I wrote last week about my girlfriend’s and my trip to Australia. What I didn’t mention is that my girlfriend is starting a new job and has some extra time off before having to report for duty as a newly-minted veterinary surgeon. She chose to use her extra time off to continue her travels to New Zealand to visit a friend from vet school. Her writing provides a different perspective as it recounts the safety issues encountered by two young, single, females rather than those encountered by me, a 250lb powerlifing veteran cop and martial artist. Below is Lauren’s account of the crime and safety issues she experienced in New Zealand.
Greg usually posts a review of his travel upon returning. I had more time to travel as I committed to a prolonged period of unemployment and financial irresponsibility for the summer and was able to continue the Australia trip. I went on to New Zealand after he went home. Here are some of the things I learned about New Zealand and experienced while traveling with my female friend…
My first stop was the small university town of Palmerston North. This is home to Massey University. As it is a college town, the biggest crime here is theft. Car theft is particularly prominent. I was told the Kiwis have a deep and particular attachment to their vehicles, so this is a particularly personal attack to lose one’s car. I probably met only two dozen people while here and had one student tell me about her car being stolen. It appears to be common, particularly in a college town.
Nationally, theft is pretty common. The perpetuating influence for this was summarized to me as an American Native American story about how the beaver got his tail. The beaver had his tail and carried it about, boasting about its magnificence. The other animals grew tired of it and the beaver became insulted, feeling robbed by the other animals. He chewed down tree after tree to quell his frustration, and a large tree fell on his tail before he was able to pull it out of the way. He was distraught at the loss of his big, fluffy, beautiful tail. Similarly, the Maori feel that they have lost their tails to the white settlers and they are entitled to steal back that which they don’t have. Consequently, there is a high theft rate.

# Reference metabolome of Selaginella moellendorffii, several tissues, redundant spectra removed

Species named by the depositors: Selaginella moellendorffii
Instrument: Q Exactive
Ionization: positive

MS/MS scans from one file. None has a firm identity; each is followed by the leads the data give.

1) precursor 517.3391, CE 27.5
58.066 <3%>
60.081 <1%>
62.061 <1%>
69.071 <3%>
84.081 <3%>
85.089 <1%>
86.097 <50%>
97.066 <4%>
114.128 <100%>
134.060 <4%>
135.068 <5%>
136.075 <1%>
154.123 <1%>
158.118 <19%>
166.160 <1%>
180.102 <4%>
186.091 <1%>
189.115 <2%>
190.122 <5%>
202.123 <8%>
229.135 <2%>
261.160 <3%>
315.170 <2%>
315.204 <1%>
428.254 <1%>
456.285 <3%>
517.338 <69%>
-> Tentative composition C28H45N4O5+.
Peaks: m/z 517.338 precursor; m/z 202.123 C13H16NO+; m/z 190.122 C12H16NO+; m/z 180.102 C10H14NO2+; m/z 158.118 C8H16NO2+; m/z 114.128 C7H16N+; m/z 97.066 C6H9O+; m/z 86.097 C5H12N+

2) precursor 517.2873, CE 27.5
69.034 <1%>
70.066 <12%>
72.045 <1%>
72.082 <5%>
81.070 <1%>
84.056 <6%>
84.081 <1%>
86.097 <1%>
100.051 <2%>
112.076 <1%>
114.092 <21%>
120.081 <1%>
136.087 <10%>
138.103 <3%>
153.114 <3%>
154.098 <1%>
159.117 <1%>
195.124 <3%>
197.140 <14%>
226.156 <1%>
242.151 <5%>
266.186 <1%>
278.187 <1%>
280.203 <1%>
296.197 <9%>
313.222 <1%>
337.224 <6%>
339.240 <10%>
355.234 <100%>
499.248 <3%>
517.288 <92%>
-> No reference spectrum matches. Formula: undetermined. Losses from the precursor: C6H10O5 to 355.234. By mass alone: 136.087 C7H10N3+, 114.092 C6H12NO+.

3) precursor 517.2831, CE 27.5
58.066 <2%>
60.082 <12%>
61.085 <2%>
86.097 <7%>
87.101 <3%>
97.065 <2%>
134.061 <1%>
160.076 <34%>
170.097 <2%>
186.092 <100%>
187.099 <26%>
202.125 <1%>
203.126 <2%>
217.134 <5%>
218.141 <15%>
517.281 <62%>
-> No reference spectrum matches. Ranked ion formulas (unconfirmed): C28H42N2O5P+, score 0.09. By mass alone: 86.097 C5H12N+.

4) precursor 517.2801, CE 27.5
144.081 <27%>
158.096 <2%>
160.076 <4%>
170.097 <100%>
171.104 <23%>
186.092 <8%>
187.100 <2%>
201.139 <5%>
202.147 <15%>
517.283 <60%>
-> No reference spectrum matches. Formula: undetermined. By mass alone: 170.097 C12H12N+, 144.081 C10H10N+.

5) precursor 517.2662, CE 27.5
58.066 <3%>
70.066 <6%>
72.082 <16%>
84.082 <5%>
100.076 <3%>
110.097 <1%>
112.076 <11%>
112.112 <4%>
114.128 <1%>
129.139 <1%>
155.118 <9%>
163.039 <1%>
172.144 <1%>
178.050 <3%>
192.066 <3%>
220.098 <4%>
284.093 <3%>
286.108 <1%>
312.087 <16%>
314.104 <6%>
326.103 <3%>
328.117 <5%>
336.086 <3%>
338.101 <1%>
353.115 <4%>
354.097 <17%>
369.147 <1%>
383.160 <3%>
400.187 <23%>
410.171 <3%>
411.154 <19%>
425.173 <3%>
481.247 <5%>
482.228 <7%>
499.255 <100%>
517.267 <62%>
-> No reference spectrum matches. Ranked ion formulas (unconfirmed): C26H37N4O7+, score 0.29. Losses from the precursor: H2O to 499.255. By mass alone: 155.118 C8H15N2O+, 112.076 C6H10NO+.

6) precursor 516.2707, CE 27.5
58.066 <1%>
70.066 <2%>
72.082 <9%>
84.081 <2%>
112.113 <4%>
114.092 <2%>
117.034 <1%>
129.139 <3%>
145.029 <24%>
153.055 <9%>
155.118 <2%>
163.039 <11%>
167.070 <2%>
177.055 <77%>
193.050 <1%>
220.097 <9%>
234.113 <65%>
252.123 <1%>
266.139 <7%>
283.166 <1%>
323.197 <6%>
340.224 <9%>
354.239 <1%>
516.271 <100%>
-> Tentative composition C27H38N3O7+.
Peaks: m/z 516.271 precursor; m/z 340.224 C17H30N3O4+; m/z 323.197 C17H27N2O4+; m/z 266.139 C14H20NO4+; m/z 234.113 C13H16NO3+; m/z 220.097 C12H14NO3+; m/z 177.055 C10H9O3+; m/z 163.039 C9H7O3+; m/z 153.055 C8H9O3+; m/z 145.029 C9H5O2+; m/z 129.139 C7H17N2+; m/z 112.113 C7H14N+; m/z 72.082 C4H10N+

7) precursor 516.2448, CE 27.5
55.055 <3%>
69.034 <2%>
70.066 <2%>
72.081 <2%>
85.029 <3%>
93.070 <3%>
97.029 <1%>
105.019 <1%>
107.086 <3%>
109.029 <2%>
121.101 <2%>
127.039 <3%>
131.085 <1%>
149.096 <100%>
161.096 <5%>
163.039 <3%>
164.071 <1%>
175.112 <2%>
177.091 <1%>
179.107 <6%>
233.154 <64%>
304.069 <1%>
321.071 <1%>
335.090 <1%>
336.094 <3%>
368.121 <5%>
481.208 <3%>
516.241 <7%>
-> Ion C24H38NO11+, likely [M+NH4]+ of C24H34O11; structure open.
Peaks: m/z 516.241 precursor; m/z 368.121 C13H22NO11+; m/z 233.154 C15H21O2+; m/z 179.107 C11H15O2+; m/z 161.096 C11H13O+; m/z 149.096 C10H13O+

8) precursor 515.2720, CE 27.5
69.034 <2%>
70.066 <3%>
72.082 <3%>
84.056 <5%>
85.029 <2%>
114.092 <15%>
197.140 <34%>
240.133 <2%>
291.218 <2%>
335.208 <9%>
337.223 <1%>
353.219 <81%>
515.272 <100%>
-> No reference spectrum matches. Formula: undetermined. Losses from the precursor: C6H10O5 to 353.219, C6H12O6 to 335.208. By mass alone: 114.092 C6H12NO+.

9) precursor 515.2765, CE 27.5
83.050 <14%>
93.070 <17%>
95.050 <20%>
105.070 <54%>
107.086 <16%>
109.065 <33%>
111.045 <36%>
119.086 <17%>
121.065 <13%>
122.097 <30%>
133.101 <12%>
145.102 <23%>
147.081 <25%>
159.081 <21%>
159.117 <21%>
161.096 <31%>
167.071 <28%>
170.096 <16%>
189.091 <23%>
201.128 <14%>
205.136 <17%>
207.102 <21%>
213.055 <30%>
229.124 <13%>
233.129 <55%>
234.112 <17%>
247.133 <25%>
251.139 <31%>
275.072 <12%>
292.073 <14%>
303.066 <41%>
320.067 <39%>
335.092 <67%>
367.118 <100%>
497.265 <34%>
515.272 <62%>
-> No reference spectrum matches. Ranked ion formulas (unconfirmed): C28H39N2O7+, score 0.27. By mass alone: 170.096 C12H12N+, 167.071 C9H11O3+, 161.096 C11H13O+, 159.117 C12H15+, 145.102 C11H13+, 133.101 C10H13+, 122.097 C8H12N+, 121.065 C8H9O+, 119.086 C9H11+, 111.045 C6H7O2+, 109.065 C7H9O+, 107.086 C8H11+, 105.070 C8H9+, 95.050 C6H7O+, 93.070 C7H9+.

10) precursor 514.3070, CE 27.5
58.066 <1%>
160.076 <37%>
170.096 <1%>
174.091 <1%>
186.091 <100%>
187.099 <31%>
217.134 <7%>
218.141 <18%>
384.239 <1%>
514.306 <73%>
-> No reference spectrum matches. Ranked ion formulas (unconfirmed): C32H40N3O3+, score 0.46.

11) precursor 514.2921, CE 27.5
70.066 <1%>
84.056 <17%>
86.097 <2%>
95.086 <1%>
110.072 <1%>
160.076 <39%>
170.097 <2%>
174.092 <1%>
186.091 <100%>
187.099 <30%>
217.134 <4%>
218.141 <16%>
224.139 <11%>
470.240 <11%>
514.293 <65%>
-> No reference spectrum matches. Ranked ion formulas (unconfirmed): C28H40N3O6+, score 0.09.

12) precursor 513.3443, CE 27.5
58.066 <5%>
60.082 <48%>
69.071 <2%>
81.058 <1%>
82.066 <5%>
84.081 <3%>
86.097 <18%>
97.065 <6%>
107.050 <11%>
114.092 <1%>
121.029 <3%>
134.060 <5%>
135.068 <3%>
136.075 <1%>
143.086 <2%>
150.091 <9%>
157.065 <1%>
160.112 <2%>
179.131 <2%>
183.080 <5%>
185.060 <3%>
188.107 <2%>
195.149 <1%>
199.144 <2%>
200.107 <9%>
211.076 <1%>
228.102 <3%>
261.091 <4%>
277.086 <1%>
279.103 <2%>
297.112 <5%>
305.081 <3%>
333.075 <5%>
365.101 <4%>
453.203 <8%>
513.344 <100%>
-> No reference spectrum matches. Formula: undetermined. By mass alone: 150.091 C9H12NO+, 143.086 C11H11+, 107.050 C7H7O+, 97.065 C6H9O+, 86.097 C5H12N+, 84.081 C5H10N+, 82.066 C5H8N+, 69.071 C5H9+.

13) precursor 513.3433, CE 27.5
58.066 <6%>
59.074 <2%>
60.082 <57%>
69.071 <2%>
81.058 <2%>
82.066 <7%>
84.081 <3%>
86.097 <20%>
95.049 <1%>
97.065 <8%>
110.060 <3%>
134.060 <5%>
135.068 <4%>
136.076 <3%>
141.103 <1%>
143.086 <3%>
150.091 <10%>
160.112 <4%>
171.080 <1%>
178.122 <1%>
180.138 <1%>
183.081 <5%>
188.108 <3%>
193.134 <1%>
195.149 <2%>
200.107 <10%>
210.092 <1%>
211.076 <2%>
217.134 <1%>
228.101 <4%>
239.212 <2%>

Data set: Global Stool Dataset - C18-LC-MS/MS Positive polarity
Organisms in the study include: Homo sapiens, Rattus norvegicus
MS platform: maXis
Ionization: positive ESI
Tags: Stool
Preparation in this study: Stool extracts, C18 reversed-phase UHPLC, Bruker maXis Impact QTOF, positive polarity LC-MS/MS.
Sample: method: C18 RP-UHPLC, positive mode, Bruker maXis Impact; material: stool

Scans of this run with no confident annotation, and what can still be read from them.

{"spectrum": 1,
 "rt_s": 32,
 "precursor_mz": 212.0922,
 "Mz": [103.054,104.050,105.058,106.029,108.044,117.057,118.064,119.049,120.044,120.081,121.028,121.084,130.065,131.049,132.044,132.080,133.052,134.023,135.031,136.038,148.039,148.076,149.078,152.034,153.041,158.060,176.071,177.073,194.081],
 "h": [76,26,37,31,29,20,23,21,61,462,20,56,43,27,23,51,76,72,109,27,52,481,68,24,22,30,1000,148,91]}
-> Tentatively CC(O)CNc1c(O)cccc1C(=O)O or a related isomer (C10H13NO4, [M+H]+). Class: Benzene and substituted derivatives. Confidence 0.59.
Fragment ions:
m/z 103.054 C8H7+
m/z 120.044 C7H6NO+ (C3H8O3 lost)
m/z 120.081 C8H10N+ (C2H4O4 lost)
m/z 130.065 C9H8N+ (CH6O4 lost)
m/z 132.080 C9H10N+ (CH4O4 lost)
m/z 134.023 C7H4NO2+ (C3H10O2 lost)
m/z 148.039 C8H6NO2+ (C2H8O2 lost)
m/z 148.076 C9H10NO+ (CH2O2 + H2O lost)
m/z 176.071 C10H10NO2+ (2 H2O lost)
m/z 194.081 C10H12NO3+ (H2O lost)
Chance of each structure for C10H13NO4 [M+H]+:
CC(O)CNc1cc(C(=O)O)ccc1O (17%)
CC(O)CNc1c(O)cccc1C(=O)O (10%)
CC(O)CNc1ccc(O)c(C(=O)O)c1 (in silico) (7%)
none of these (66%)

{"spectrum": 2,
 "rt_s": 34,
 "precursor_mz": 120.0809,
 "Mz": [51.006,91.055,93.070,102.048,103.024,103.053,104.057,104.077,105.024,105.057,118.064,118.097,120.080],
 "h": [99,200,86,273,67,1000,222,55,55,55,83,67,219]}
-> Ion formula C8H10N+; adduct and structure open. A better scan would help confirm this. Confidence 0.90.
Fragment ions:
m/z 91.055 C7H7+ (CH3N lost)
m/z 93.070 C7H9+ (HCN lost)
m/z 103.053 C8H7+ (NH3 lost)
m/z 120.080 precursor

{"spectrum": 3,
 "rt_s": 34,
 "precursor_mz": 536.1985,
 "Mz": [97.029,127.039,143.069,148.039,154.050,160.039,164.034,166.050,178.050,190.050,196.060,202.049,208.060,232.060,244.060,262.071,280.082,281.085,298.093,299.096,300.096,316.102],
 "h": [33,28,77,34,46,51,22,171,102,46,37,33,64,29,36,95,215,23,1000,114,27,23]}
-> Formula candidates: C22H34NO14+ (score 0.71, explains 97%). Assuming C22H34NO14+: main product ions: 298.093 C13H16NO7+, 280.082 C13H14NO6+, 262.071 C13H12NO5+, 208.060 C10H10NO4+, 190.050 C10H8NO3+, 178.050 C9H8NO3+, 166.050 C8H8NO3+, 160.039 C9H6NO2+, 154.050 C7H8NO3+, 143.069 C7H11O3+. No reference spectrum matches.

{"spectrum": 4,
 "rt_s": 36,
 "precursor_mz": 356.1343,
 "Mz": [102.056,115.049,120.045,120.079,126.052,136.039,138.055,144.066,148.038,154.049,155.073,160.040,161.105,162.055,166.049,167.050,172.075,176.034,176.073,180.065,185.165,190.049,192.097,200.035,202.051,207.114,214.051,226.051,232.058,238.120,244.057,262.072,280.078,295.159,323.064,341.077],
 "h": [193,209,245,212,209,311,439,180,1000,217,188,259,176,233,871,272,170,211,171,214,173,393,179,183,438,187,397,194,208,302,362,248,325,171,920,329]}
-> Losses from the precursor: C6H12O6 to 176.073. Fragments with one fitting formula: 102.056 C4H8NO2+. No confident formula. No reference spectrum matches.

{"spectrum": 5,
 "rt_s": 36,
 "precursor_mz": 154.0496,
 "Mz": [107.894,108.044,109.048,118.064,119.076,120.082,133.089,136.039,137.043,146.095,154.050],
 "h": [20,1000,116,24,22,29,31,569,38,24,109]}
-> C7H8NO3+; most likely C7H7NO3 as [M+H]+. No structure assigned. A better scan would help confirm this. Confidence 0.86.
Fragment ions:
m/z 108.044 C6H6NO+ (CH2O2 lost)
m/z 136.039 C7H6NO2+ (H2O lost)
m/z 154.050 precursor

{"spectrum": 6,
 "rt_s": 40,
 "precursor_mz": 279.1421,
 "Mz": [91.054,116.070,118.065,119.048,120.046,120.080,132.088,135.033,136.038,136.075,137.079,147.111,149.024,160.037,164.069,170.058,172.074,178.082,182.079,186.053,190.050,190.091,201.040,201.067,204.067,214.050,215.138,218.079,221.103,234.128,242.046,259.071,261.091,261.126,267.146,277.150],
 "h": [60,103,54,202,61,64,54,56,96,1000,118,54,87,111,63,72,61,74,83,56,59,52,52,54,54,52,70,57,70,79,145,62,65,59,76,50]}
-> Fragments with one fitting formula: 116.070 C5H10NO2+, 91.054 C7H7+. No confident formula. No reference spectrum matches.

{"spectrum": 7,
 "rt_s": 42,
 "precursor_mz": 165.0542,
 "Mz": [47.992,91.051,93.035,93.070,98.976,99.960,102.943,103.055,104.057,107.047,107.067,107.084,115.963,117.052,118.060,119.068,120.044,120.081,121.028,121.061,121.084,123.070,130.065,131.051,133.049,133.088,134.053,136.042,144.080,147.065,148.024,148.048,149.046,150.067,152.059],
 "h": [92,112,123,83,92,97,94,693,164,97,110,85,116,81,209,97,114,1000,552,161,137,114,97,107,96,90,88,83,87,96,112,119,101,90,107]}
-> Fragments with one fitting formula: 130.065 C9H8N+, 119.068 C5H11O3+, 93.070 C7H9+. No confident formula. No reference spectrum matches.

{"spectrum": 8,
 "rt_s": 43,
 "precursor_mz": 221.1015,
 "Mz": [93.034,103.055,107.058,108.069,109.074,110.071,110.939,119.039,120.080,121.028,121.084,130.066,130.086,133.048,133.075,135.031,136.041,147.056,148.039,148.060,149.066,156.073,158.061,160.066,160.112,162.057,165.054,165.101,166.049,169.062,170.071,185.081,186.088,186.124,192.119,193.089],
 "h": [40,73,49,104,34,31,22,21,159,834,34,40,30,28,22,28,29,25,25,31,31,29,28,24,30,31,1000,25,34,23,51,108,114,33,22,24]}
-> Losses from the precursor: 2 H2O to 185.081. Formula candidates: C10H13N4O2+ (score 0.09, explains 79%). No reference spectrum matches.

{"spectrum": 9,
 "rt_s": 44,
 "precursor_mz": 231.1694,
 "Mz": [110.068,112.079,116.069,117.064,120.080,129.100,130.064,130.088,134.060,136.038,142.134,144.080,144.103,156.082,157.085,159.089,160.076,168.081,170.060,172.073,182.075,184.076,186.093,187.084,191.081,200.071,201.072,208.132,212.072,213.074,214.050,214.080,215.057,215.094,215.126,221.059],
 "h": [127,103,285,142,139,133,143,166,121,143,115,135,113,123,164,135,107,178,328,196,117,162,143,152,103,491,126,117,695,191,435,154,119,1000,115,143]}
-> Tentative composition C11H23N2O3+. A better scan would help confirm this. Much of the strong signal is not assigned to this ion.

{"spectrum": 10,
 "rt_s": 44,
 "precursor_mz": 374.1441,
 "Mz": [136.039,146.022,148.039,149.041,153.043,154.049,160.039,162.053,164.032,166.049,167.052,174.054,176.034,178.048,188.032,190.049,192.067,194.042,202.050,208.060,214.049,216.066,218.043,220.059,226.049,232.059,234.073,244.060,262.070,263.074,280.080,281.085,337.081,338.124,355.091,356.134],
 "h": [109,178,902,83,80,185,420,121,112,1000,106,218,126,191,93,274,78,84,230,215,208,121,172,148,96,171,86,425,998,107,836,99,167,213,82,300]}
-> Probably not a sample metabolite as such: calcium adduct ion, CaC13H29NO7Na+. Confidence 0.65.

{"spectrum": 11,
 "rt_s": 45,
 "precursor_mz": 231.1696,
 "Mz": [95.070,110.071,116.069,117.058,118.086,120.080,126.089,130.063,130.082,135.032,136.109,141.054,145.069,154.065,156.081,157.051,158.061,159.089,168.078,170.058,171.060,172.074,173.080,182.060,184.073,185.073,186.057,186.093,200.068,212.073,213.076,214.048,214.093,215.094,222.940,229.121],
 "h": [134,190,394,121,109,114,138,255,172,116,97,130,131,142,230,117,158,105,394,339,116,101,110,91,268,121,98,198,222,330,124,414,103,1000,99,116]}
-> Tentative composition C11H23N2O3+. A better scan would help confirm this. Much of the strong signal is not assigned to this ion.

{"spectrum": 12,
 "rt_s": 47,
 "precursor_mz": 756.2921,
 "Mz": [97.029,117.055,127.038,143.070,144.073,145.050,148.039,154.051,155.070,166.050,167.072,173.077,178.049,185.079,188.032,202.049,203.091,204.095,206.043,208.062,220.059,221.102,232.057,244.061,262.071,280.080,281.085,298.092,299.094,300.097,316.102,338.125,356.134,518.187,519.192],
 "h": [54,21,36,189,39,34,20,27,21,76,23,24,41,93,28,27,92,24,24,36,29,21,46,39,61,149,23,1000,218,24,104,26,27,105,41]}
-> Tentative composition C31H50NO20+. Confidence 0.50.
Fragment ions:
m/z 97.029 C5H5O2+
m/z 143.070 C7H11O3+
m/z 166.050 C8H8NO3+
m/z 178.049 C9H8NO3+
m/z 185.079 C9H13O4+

The carrying of firearms isn’t common. Neither is violent crime Domestic violence is pervasive and there were many road signs expressing intolerance for this. Culturally, white males tend to dominate realms of power and prestige which was clearly seen in the political advertisements. My friends tell me that male vet students are employed first and have a better admission rate to veterinary school. An errand took us to the police department and none of the desk officers had any guns, so I couldn’t find out what they carried. In general, I avoid other interactions with the police when possible.
One violent crime that was sensationalized in the news in the past year was of a man that attacked two girls. He picked up the girls hitchhiking. The man brutally attacked two women, had a five-hour stand-off involving Molotov cocktails, and was investigated in relation to a murder of a third woman. Other attacks on hitchhikers, particularly women, have been reported. The total number of deaths from hitchiking is three men and five women since 1970.
My friend and I had one concerning interaction. We were visiting a beach town and were walking through the city centre after the stores had closed but still during daylight (everything closes at 5pm). We were trying to find a restaurant for dinner, but the shopping street we were walking down was fairly deserted. We were talking loudly and walking along. I had on a small cross-body messenger bag. We are both American, so our accents make us stick out. Have you considered how your accent might easily identify you as a person who “doesn’t belong” or a person who “has money?” Most people don’t think of vocal intonation as a way that criminals might choose there victims, but it is very common. Greg once experienced a situation in a subway in Santiago, Chile that nearly got violent just because he and his friends were speaking English. If you travel, you should pay attention to what you are saying and how you are saying it.
A man wearing dirty jeans and a couple layers of coats was ahead of us. He looked more blue-collar than homeless. He stopped at a storefront selling jewelry and trinkets, allowing us to pass him so he could get behind us. This alerted my Greg-induced Spidey-sense and even made my friend uncomfortable. I moved a small knife I carry to my coat pocket from my bag (I haven’t completely embraced the whole good offense being the best defense/knife world yet). We both noticed the man and he walked off, realizing we wouldn’t make good targets. I don’t know if he saw me move the knife or if the general attitude change between my friend and I from light-hearted laughing conversation to alert, confident people on the defensive is what he noted.
More of a concern would actually be personal safety from adventure activities as there is a general attitude that what you do is done at your own risk. There are many hiking, mountain biking, skiing, hot springs, and other outdoor sports to engage in wherever you choose. There are few safety precautions or support services like park rangers trying to regulate people. There are also large spaces between cities so it would be challenging if you were lost or injured to get assistance. The army uses the desert in the middle of the country for training, and there are land mines buried in the off road areas. It’s probably best to stay in marked areas.
New Zealand has been described as the safest country in the world. As there are more sheep in New Zealand than people, it is more likely you will get a zoonotic disease than become a victim of crime here. I highly recommend it!